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dc.contributor.authorJackson, Terrien_US
dc.contributor.authorNghiem, Hong Sonen_US
dc.contributor.authorRowell, Daviden_US
dc.contributor.authorJorm, Christineen_US
dc.contributor.authorWakefield, Johnen_US
dc.date.accessioned2018-04-13T01:30:23Z
dc.date.available2018-04-13T01:30:23Z
dc.date.issued2011en_US
dc.date.modified2013-04-29T02:01:17Z
dc.identifier.issn1355-8196en_US
dc.identifier.doi10.1258/jhsrp.2010.010050en_US
dc.identifier.urihttp://hdl.handle.net/10072/49412
dc.description.abstractMethods Patient level costs were estimated using computerized costing systems that log individual utilization of inpatient services and apply sophisticated cost estimates from the hospital's general ledger. Occurrence of hospital-acquired conditions was identified using an Australian 'condition-onset' flag for diagnoses not present on admission. These were grouped to yield a comprehensive set of 144 categories of hospital-acquired conditions to summarize data coded with ICD-10. Standard linear regression techniques were used to identify the independent contribution of hospital-acquired conditions to costs, taking into account the case-mix of a sample of acute inpatients (n = 1,699,997) treated in Australian public hospitals in Victoria (2005/06) and Queensland (2006/07). Results The most costly types of complications were post-procedure endocrine/metabolic disorders, adding AU$21,827 to the cost of an episode, followed by MRSA (AU$19,881) and enterocolitis due to Clostridium difficile (AU$19,743). Aggregate costs to the system, however, were highest for septicaemia (AU$41.4 million), complications of cardiac and vascular implants other than septicaemia (AU$28.7 million), acute lower respiratory infections, including influenza and pneumonia (AU$27.8 million) and UTI (AU$24.7 million). Hospital-acquired complications are estimated to add 17.3% to treatment costs in this sample. Conclusions Patient safety efforts frequently focus on dramatic but rare complications with very serious patient harm. Previous studies of the costs of adverse events have provided information on 'indicators' of safety problems rather than the full range of hospital-acquired conditions. Adding a cost dimension to priority-setting could result in changes to the focus of patient safety programmes and research. Financial information should be combined with information on patient outcomes to allow for cost-utility evaluation of future interventions.en_US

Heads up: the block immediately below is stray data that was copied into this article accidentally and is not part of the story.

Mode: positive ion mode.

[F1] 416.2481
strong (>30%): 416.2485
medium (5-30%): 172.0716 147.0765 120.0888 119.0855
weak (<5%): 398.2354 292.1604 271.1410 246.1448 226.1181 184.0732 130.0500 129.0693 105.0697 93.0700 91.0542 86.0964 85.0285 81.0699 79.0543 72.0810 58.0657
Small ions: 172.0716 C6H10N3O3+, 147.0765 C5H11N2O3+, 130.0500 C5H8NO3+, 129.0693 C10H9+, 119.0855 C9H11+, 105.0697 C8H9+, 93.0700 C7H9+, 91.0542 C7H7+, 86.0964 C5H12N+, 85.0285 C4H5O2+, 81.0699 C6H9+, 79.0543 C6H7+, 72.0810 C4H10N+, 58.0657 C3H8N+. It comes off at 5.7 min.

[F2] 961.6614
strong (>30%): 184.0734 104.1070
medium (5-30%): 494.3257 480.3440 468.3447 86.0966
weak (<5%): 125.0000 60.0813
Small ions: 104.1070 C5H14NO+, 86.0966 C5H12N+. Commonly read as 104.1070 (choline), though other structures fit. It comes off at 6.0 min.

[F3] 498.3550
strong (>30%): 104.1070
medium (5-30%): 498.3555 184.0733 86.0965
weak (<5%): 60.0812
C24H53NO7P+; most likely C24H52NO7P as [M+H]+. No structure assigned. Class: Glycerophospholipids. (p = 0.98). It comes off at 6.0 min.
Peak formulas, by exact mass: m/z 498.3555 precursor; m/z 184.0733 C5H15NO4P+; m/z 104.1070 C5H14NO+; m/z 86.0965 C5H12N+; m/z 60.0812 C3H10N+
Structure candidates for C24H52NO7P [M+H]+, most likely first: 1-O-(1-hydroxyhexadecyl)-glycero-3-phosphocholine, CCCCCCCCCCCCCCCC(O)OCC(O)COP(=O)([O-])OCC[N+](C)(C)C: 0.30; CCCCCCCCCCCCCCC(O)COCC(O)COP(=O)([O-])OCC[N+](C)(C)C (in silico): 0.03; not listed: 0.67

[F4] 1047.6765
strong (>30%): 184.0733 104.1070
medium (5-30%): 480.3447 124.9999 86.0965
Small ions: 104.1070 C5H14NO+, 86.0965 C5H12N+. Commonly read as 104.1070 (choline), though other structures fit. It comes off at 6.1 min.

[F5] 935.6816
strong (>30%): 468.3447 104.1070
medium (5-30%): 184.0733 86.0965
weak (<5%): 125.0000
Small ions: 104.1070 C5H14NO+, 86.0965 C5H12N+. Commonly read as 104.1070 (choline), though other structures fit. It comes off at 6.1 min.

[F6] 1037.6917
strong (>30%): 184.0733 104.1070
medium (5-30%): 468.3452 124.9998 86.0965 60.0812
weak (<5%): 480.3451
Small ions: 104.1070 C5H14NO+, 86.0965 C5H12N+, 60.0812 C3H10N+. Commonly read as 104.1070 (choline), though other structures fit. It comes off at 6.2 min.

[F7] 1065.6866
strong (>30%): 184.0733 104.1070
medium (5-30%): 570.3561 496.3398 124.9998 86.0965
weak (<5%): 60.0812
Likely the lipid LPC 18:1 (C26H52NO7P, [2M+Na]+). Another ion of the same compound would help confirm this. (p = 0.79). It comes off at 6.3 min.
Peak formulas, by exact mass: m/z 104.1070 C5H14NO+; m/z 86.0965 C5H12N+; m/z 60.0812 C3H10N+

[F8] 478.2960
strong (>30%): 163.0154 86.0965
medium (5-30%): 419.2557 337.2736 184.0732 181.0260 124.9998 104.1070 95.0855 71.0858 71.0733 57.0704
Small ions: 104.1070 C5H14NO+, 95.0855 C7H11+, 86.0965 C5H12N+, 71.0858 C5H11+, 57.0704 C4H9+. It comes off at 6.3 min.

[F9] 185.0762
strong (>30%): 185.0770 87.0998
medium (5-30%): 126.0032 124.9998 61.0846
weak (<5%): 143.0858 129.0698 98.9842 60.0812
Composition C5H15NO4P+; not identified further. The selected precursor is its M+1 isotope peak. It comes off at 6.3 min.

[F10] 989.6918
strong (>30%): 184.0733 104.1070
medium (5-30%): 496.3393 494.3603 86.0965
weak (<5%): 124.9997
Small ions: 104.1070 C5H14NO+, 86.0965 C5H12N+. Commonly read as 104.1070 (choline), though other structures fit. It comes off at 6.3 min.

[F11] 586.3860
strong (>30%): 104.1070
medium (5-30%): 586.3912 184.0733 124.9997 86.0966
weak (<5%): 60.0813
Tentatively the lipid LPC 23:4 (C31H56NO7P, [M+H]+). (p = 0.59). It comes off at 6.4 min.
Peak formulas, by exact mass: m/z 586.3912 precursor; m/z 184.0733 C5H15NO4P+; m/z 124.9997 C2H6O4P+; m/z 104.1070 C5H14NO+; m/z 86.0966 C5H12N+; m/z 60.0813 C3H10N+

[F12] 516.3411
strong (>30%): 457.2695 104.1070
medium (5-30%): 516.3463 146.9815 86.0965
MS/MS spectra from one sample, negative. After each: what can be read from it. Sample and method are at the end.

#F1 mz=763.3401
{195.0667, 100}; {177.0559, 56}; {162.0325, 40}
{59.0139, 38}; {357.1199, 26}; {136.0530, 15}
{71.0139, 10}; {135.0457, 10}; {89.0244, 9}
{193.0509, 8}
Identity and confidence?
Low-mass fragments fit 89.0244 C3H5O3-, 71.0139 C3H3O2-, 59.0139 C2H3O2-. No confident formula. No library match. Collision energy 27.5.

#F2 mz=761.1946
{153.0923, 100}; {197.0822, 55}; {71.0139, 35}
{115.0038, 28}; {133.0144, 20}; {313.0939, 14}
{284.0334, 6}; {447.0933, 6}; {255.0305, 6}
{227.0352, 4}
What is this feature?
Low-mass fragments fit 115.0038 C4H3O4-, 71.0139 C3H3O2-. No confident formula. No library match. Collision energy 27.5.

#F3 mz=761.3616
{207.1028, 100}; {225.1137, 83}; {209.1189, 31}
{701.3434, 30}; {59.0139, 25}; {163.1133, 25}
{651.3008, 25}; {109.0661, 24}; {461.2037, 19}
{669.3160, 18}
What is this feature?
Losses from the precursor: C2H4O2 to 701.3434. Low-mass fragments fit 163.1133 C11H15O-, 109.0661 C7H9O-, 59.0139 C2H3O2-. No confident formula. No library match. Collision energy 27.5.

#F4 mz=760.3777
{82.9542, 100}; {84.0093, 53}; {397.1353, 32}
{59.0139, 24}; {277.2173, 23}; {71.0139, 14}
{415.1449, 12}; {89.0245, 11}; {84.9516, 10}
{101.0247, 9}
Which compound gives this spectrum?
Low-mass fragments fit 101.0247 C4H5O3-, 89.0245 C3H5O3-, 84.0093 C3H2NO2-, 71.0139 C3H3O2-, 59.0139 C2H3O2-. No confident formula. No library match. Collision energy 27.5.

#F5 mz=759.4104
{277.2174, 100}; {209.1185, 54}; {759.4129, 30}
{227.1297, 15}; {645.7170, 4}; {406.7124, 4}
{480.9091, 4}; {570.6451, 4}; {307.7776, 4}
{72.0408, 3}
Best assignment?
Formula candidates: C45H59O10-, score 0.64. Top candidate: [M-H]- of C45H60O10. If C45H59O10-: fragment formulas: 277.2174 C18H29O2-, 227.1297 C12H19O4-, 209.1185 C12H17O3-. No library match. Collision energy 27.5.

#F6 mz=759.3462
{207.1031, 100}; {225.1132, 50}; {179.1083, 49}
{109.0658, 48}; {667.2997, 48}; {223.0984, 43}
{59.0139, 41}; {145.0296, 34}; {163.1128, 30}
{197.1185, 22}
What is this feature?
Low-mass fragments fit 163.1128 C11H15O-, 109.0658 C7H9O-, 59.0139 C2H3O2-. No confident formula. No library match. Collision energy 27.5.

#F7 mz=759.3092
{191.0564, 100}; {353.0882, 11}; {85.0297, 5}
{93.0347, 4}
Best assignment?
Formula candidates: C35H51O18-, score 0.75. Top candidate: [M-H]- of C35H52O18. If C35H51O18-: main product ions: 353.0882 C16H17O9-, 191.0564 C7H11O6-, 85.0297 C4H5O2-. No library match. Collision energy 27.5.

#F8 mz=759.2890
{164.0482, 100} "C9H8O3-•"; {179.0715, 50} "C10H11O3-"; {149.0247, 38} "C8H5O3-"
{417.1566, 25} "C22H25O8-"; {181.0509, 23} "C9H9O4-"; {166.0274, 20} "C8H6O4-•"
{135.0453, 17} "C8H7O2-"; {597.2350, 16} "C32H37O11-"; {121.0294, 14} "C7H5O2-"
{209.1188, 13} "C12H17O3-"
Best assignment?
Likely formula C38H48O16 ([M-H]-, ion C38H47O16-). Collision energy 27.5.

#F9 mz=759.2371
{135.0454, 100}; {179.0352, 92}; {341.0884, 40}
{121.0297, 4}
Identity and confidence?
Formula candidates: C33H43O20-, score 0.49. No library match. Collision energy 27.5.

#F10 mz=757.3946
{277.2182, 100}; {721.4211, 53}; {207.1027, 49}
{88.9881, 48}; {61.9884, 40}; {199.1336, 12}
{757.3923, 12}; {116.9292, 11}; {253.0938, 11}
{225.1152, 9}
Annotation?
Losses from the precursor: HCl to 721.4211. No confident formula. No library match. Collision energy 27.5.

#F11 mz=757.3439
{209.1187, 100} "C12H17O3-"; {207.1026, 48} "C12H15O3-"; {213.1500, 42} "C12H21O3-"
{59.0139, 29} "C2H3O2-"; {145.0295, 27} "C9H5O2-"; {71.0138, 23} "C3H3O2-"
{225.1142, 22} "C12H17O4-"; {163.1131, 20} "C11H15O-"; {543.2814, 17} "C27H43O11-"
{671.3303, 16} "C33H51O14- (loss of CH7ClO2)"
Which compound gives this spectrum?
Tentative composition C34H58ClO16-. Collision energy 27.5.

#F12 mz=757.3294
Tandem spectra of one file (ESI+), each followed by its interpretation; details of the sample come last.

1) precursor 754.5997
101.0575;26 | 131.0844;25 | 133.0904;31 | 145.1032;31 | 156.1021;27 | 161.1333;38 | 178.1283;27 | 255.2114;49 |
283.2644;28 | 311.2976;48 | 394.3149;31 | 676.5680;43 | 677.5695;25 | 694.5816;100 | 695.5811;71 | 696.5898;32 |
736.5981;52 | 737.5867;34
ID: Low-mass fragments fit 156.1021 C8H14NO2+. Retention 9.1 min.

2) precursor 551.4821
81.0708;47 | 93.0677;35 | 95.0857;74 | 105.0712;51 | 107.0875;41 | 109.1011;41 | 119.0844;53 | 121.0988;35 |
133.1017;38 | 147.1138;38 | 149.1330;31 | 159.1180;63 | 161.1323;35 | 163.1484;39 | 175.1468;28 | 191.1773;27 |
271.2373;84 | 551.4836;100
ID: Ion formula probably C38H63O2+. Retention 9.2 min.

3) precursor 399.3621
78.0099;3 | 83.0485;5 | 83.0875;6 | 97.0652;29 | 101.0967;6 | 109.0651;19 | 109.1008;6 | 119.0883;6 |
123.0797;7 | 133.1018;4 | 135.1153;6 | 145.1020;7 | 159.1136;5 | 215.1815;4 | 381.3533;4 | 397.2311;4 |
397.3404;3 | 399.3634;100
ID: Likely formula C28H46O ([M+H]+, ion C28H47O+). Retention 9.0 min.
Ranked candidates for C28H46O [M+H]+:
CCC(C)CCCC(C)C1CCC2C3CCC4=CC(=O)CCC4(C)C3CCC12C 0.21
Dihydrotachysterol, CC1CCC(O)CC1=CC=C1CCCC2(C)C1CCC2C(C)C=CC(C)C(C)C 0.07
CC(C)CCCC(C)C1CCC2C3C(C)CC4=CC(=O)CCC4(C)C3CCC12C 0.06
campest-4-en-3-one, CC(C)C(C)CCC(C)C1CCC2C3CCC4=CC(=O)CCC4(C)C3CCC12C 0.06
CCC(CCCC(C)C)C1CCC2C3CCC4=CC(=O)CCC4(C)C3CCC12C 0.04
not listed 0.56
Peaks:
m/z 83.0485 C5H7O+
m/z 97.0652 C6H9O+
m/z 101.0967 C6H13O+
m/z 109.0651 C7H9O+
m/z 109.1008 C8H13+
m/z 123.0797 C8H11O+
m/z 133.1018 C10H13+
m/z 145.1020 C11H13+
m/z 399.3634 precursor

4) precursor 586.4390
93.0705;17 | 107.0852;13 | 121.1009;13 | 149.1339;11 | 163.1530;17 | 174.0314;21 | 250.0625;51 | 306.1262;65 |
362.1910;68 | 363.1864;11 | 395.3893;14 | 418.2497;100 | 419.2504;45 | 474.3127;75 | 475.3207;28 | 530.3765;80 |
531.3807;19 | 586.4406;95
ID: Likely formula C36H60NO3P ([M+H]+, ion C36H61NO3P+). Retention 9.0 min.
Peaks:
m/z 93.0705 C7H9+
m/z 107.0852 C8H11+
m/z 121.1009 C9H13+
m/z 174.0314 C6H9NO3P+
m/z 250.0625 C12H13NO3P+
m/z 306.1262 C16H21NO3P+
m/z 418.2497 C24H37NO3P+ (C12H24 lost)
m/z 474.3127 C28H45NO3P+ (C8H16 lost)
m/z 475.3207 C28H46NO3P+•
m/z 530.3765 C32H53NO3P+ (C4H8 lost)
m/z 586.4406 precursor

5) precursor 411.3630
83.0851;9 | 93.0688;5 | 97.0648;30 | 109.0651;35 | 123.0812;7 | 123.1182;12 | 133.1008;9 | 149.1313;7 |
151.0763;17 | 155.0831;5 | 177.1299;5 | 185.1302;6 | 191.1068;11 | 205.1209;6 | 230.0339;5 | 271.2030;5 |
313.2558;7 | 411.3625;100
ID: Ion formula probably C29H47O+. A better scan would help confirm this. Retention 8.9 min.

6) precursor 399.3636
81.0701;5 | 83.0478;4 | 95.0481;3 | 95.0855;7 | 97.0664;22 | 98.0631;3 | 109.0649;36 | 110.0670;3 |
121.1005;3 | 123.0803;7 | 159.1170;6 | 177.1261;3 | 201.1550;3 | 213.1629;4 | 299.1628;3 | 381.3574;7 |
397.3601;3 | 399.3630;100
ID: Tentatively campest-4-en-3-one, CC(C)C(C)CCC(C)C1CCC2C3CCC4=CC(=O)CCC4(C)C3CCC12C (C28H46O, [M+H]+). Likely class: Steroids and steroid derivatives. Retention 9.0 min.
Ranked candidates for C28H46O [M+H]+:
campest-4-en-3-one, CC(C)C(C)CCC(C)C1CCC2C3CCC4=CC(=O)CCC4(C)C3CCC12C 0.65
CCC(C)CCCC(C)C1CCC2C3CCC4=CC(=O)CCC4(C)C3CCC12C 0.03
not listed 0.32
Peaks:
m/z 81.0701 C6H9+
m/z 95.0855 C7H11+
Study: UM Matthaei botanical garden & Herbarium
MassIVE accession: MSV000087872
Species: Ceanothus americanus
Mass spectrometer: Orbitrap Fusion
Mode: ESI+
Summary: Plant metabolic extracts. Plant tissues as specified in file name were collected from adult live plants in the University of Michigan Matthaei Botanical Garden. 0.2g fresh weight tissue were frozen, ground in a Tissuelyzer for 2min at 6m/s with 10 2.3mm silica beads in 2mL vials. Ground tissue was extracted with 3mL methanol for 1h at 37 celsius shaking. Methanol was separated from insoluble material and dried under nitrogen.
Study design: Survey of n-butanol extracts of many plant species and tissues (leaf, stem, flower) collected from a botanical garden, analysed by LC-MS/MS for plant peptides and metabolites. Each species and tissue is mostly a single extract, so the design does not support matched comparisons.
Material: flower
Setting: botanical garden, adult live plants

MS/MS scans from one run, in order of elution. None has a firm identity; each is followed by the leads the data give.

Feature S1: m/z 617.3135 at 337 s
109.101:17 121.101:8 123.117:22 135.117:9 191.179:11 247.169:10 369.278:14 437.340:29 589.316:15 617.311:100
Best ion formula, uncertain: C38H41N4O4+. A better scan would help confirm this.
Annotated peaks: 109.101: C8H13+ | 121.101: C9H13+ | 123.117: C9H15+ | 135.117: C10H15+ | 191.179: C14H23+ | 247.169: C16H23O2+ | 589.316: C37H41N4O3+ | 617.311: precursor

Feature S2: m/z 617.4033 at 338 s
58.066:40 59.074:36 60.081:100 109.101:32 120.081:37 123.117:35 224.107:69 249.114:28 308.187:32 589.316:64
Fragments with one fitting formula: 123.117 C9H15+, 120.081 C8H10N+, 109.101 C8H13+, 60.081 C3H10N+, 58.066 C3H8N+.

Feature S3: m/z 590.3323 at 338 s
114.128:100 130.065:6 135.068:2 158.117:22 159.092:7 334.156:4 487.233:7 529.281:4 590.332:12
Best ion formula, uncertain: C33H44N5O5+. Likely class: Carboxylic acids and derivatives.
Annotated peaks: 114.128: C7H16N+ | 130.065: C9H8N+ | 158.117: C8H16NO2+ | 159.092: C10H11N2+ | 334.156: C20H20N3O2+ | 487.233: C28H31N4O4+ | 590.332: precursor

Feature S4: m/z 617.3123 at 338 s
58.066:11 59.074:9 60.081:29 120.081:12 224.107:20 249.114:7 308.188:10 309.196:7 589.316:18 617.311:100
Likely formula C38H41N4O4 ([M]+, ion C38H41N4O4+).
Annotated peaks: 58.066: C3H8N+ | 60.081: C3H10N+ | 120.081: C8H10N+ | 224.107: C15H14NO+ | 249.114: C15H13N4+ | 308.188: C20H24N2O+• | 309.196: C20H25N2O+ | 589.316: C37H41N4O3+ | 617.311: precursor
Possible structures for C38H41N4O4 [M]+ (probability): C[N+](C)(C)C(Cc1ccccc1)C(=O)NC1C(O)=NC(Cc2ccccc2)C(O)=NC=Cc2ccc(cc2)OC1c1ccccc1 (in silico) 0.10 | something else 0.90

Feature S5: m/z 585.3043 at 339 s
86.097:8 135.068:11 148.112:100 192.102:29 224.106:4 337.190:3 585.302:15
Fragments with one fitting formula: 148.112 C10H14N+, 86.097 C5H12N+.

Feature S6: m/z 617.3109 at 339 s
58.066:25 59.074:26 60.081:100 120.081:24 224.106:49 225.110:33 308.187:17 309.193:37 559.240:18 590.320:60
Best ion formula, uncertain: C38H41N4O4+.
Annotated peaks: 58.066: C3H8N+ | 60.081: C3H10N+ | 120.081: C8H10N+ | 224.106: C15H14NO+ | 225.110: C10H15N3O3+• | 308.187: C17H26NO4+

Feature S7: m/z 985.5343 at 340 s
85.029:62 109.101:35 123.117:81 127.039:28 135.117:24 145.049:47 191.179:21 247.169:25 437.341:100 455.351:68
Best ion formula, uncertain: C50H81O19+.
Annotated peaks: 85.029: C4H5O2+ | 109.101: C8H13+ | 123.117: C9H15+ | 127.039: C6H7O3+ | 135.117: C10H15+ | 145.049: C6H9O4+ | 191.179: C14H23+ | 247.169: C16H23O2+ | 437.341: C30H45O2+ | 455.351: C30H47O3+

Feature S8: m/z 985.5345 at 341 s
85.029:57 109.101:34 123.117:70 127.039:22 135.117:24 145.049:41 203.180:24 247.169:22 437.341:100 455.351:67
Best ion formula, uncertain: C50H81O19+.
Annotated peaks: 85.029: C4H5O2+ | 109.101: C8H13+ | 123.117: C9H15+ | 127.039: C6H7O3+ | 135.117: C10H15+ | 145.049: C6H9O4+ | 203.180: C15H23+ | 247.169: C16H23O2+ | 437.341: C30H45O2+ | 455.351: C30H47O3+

dc.description.peerreviewedYesen_US
dc.description.publicationstatusYesen_US
dc.format.extent373409 bytes
dc.format.mimetypeapplication/pdf
dc.languageEnglishen_US
dc.language.isoen_US
dc.publisherSage Publicationsen_US
dc.publisher.placeUnited Kingdomen_US
dc.relation.ispartofstudentpublicationNen_US
dc.relation.ispartofpagefrom141en_US
dc.relation.ispartofpageto146en_US
dc.relation.ispartofissue3en_US
dc.relation.ispartofjournalJournal of Health Services Research & Policyen_US
dc.relation.ispartofvolume16en_US
dc.rights.retentionYen_US
dc.subject.fieldofresearchMedical and Health Sciences not elsewhere classifieden_US
dc.subject.fieldofresearchcode119999en_US
dc.titleMarginal costs of hospital-acquired conditions: information for priority-setting for patient safety programmes and researchen_US
dc.typeJournal articleen_US
dc.type.descriptionC1 - Peer Reviewed (HERDC)en_US
dc.type.codeC - Journal Articlesen_US
gro.rights.copyright© 2011 RSM Press. This is the author-manuscript version of this paper. Reproduced in accordance with the copyright policy of the publisher. Please refer to the journal website for access to the definitive, published version.en_US
gro.date.issued2011
gro.hasfulltextFull Text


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